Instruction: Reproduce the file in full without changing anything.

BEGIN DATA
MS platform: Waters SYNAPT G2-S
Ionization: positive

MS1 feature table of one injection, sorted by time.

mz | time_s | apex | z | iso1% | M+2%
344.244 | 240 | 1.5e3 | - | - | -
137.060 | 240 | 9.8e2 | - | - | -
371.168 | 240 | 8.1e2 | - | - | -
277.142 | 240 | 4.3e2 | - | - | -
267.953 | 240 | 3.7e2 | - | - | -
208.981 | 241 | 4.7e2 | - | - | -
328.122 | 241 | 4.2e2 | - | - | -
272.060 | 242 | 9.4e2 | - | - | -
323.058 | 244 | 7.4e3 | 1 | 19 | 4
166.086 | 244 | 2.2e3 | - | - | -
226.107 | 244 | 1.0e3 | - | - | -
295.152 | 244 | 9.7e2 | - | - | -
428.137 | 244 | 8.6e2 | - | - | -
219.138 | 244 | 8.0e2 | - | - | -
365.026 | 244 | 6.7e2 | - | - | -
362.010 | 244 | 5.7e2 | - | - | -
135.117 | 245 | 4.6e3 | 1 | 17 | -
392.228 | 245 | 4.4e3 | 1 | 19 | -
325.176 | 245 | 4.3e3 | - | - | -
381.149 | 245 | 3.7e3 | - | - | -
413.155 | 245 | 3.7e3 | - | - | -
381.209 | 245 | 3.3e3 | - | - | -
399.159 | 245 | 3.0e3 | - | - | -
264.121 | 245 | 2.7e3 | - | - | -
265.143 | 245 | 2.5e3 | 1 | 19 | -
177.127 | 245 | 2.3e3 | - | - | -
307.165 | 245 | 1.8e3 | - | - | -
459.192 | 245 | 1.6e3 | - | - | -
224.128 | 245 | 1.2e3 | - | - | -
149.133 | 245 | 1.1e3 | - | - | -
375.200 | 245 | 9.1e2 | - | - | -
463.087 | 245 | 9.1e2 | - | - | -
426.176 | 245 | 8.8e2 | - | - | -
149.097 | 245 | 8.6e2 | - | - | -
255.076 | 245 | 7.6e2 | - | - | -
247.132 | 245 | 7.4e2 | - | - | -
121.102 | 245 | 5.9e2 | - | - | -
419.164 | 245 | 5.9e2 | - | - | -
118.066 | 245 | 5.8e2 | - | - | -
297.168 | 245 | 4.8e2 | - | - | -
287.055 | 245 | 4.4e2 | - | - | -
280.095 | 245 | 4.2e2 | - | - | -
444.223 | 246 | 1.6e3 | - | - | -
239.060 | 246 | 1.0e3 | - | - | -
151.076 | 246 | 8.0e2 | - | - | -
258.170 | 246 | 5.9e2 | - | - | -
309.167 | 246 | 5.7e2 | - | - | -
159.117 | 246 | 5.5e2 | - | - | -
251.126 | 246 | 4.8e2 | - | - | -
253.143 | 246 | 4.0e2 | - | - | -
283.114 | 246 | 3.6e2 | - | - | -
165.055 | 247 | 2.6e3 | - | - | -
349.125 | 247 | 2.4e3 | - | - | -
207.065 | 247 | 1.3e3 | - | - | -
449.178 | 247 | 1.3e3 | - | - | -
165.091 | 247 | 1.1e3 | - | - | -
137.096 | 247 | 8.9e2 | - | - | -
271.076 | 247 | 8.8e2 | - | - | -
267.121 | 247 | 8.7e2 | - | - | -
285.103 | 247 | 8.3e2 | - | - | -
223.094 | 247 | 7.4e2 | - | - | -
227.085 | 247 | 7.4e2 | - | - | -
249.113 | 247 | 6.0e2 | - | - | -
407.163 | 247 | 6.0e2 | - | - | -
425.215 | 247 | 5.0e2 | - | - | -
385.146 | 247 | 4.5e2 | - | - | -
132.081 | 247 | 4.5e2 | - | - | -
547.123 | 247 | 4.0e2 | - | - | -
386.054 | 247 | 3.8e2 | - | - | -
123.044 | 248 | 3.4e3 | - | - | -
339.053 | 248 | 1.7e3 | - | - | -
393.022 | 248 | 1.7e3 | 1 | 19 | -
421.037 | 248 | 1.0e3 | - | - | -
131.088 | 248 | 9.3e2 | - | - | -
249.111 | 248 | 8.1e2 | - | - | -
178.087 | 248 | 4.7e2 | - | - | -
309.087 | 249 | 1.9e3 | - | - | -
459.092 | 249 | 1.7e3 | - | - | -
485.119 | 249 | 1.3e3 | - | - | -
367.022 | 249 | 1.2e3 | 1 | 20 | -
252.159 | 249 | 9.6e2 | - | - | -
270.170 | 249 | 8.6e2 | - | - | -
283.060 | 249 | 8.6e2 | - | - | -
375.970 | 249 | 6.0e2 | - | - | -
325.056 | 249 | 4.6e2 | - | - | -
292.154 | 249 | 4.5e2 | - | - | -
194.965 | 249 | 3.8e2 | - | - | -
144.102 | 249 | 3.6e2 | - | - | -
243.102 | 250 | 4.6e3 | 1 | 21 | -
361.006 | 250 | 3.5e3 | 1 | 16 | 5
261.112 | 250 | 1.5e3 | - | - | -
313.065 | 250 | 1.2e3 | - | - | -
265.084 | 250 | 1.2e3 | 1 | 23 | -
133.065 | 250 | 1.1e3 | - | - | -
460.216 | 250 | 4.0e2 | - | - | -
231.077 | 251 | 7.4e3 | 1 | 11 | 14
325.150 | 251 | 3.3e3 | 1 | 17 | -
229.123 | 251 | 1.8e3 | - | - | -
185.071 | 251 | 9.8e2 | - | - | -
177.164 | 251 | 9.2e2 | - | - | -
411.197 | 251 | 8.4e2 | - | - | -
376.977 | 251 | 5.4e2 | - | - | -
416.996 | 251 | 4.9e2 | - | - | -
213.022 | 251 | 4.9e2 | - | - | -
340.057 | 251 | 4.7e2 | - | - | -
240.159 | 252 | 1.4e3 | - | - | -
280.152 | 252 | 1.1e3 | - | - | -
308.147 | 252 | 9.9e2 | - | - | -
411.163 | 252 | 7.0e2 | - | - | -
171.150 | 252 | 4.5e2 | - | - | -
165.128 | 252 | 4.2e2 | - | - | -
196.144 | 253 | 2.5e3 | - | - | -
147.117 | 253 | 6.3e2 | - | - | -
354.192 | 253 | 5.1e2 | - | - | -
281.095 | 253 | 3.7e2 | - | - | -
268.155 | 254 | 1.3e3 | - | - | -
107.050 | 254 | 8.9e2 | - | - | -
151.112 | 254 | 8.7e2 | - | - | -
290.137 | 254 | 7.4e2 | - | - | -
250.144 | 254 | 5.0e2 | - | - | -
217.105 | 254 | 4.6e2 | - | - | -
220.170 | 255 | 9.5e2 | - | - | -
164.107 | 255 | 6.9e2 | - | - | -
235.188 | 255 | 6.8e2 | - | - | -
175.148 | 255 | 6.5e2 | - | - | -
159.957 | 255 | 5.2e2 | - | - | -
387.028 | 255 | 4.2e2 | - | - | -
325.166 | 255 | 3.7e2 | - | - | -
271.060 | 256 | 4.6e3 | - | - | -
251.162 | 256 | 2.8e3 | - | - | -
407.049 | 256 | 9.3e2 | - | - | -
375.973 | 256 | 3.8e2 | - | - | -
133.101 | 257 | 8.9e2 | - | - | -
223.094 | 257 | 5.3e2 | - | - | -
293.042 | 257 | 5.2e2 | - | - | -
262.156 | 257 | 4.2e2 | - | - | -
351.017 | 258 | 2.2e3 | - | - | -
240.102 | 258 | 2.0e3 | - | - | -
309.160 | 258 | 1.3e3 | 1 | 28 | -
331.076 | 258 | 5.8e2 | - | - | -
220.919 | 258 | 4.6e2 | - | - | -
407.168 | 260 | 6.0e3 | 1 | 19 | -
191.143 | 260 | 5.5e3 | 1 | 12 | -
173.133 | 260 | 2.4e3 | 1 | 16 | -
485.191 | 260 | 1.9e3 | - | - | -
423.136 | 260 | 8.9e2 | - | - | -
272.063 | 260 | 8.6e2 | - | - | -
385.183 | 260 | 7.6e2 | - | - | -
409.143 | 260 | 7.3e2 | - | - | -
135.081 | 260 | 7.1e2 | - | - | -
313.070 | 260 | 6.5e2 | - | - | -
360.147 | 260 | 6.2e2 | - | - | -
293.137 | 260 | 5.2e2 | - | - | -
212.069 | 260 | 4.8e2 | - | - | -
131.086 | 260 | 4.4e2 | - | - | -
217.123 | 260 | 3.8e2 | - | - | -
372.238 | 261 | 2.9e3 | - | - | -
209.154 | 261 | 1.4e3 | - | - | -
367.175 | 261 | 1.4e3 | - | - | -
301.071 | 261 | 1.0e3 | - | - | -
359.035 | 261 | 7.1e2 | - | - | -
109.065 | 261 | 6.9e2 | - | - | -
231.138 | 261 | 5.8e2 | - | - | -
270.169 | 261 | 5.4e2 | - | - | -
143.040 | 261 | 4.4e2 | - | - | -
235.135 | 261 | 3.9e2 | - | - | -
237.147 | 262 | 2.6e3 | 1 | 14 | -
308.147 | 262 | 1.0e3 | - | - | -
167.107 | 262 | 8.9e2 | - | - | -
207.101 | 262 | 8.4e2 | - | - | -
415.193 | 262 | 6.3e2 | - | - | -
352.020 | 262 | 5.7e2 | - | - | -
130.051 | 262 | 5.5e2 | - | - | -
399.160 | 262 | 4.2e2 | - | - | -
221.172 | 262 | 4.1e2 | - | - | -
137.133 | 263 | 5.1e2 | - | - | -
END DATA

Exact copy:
MS platform: Waters SYNAPT G2-S
Ionization: positive

MS1 feature table of one injection, sorted by time.

mz | time_s | apex | z | iso1% | M+2%
344.244 | 240 | 1.5e3 | - | - | -
137.060 | 240 | 9.8e2 | - | - | -
371.168 | 240 | 8.1e2 | - | - | -
277.142 | 240 | 4.3e2 | - | - | -
267.953 | 240 | 3.7e2 | - | - | -
208.981 | 241 | 4.7e2 | - | - | -
328.122 | 241 | 4.2e2 | - | - | -
272.060 | 242 | 9.4e2 | - | - | -
323.058 | 244 | 7.4e3 | 1 | 19 | 4
166.086 | 244 | 2.2e3 | - | - | -
226.107 | 244 | 1.0e3 | - | - | -
295.152 | 244 | 9.7e2 | - | - | -
428.137 | 244 | 8.6e2 | - | - | -
219.138 | 244 | 8.0e2 | - | - | -
365.026 | 244 | 6.7e2 | - | - | -
362.010 | 244 | 5.7e2 | - | - | -
135.117 | 245 | 4.6e3 | 1 | 17 | -
392.228 | 245 | 4.4e3 | 1 | 19 | -
325.176 | 245 | 4.3e3 | - | - | -
381.149 | 245 | 3.7e3 | - | - | -
413.155 | 245 | 3.7e3 | - | - | -
381.209 | 245 | 3.3e3 | - | - | -
399.159 | 245 | 3.0e3 | - | - | -
264.121 | 245 | 2.7e3 | - | - | -
265.143 | 245 | 2.5e3 | 1 | 19 | -
177.127 | 245 | 2.3e3 | - | - | -
307.165 | 245 | 1.8e3 | - | - | -
459.192 | 245 | 1.6e3 | - | - | -
224.128 | 245 | 1.2e3 | - | - | -
149.133 | 245 | 1.1e3 | - | - | -
375.200 | 245 | 9.1e2 | - | - | -
463.087 | 245 | 9.1e2 | - | - | -
426.176 | 245 | 8.8e2 | - | - | -
149.097 | 245 | 8.6e2 | - | - | -
255.076 | 245 | 7.6e2 | - | - | -
247.132 | 245 | 7.4e2 | - | - | -
121.102 | 245 | 5.9e2 | - | - | -
419.164 | 245 | 5.9e2 | - | - | -
118.066 | 245 | 5.8e2 | - | - | -
297.168 | 245 | 4.8e2 | - | - | -
287.055 | 245 | 4.4e2 | - | - | -
280.095 | 245 | 4.2e2 | - | - | -
444.223 | 246 | 1.6e3 | - | - | -
239.060 | 246 | 1.0e3 | - | - | -
151.076 | 246 | 8.0e2 | - | - | -
258.170 | 246 | 5.9e2 | - | - | -
309.167 | 246 | 5.7e2 | - | - | -
159.117 | 246 | 5.5e2 | - | - | -
251.126 | 246 | 4.8e2 | - | - | -
253.143 | 246 | 4.0e2 | - | - | -
283.114 | 246 | 3.6e2 | - | - | -
165.055 | 247 | 2.6e3 | - | - | -
349.125 | 247 | 2.4e3 | - | - | -
207.065 | 247 | 1.3e3 | - | - | -
449.178 | 247 | 1.3e3 | - | - | -
165.091 | 247 | 1.1e3 | - | - | -
137.096 | 247 | 8.9e2 | - | - | -
271.076 | 247 | 8.8e2 | - | - | -
267.121 | 247 | 8.7e2 | - | - | -
285.103 | 247 | 8.3e2 | - | - | -
223.094 | 247 | 7.4e2 | - | - | -
227.085 | 247 | 7.4e2 | - | - | -
249.113 | 247 | 6.0e2 | - | - | -
407.163 | 247 | 6.0e2 | - | - | -
425.215 | 247 | 5.0e2 | - | - | -
385.146 | 247 | 4.5e2 | - | - | -
132.081 | 247 | 4.5e2 | - | - | -
547.123 | 247 | 4.0e2 | - | - | -
386.054 | 247 | 3.8e2 | - | - | -
123.044 | 248 | 3.4e3 | - | - | -
339.053 | 248 | 1.7e3 | - | - | -
393.022 | 248 | 1.7e3 | 1 | 19 | -
421.037 | 248 | 1.0e3 | - | - | -
131.088 | 248 | 9.3e2 | - | - | -
249.111 | 248 | 8.1e2 | - | - | -
178.087 | 248 | 4.7e2 | - | - | -
309.087 | 249 | 1.9e3 | - | - | -
459.092 | 249 | 1.7e3 | - | - | -
485.119 | 249 | 1.3e3 | - | - | -
367.022 | 249 | 1.2e3 | 1 | 20 | -
252.159 | 249 | 9.6e2 | - | - | -
270.170 | 249 | 8.6e2 | - | - | -
283.060 | 249 | 8.6e2 | - | - | -
375.970 | 249 | 6.0e2 | - | - | -
325.056 | 249 | 4.6e2 | - | - | -
292.154 | 249 | 4.5e2 | - | - | -
194.965 | 249 | 3.8e2 | - | - | -
144.102 | 249 | 3.6e2 | - | - | -
243.102 | 250 | 4.6e3 | 1 | 21 | -
361.006 | 250 | 3.5e3 | 1 | 16 | 5
261.112 | 250 | 1.5e3 | - | - | -
313.065 | 250 | 1.2e3 | - | - | -
265.084 | 250 | 1.2e3 | 1 | 23 | -
133.065 | 250 | 1.1e3 | - | - | -
460.216 | 250 | 4.0e2 | - | - | -
231.077 | 251 | 7.4e3 | 1 | 11 | 14
325.150 | 251 | 3.3e3 | 1 | 17 | -
229.123 | 251 | 1.8e3 | - | - | -
185.071 | 251 | 9.8e2 | - | - | -
177.164 | 251 | 9.2e2 | - | - | -
411.197 | 251 | 8.4e2 | - | - | -
376.977 | 251 | 5.4e2 | - | - | -
416.996 | 251 | 4.9e2 | - | - | -
213.022 | 251 | 4.9e2 | - | - | -
340.057 | 251 | 4.7e2 | - | - | -
240.159 | 252 | 1.4e3 | - | - | -
280.152 | 252 | 1.1e3 | - | - | -
308.147 | 252 | 9.9e2 | - | - | -
411.163 | 252 | 7.0e2 | - | - | -
171.150 | 252 | 4.5e2 | - | - | -
165.128 | 252 | 4.2e2 | - | - | -
196.144 | 253 | 2.5e3 | - | - | -
147.117 | 253 | 6.3e2 | - | - | -
354.192 | 253 | 5.1e2 | - | - | -
281.095 | 253 | 3.7e2 | - | - | -
268.155 | 254 | 1.3e3 | - | - | -
107.050 | 254 | 8.9e2 | - | - | -
151.112 | 254 | 8.7e2 | - | - | -
290.137 | 254 | 7.4e2 | - | - | -
250.144 | 254 | 5.0e2 | - | - | -
217.105 | 254 | 4.6e2 | - | - | -
220.170 | 255 | 9.5e2 | - | - | -
164.107 | 255 | 6.9e2 | - | - | -
235.188 | 255 | 6.8e2 | - | - | -
175.148 | 255 | 6.5e2 | - | - | -
159.957 | 255 | 5.2e2 | - | - | -
387.028 | 255 | 4.2e2 | - | - | -
325.166 | 255 | 3.7e2 | - | - | -
271.060 | 256 | 4.6e3 | - | - | -
251.162 | 256 | 2.8e3 | - | - | -
407.049 | 256 | 9.3e2 | - | - | -
375.973 | 256 | 3.8e2 | - | - | -
133.101 | 257 | 8.9e2 | - | - | -
223.094 | 257 | 5.3e2 | - | - | -
293.042 | 257 | 5.2e2 | - | - | -
262.156 | 257 | 4.2e2 | - | - | -
351.017 | 258 | 2.2e3 | - | - | -
240.102 | 258 | 2.0e3 | - | - | -
309.160 | 258 | 1.3e3 | 1 | 28 | -
331.076 | 258 | 5.8e2 | - | - | -
220.919 | 258 | 4.6e2 | - | - | -
407.168 | 260 | 6.0e3 | 1 | 19 | -
191.143 | 260 | 5.5e3 | 1 | 12 | -
173.133 | 260 | 2.4e3 | 1 | 16 | -
485.191 | 260 | 1.9e3 | - | - | -
423.136 | 260 | 8.9e2 | - | - | -
272.063 | 260 | 8.6e2 | - | - | -
385.183 | 260 | 7.6e2 | - | - | -
409.143 | 260 | 7.3e2 | - | - | -
135.081 | 260 | 7.1e2 | - | - | -
313.070 | 260 | 6.5e2 | - | - | -
360.147 | 260 | 6.2e2 | - | - | -
293.137 | 260 | 5.2e2 | - | - | -
212.069 | 260 | 4.8e2 | - | - | -
131.086 | 260 | 4.4e2 | - | - | -
217.123 | 260 | 3.8e2 | - | - | -
372.238 | 261 | 2.9e3 | - | - | -
209.154 | 261 | 1.4e3 | - | - | -
367.175 | 261 | 1.4e3 | - | - | -
301.071 | 261 | 1.0e3 | - | - | -
359.035 | 261 | 7.1e2 | - | - | -
109.065 | 261 | 6.9e2 | - | - | -
231.138 | 261 | 5.8e2 | - | - | -
270.169 | 261 | 5.4e2 | - | - | -
143.040 | 261 | 4.4e2 | - | - | -
235.135 | 261 | 3.9e2 | - | - | -
237.147 | 262 | 2.6e3 | 1 | 14 | -
308.147 | 262 | 1.0e3 | - | - | -
167.107 | 262 | 8.9e2 | - | - | -
207.101 | 262 | 8.4e2 | - | - | -
415.193 | 262 | 6.3e2 | - | - | -
352.020 | 262 | 5.7e2 | - | - | -
130.051 | 262 | 5.5e2 | - | - | -
399.160 | 262 | 4.2e2 | - | - | -
221.172 | 262 | 4.1e2 | - | - | -
137.133 | 263 | 5.1e2 | - | - | -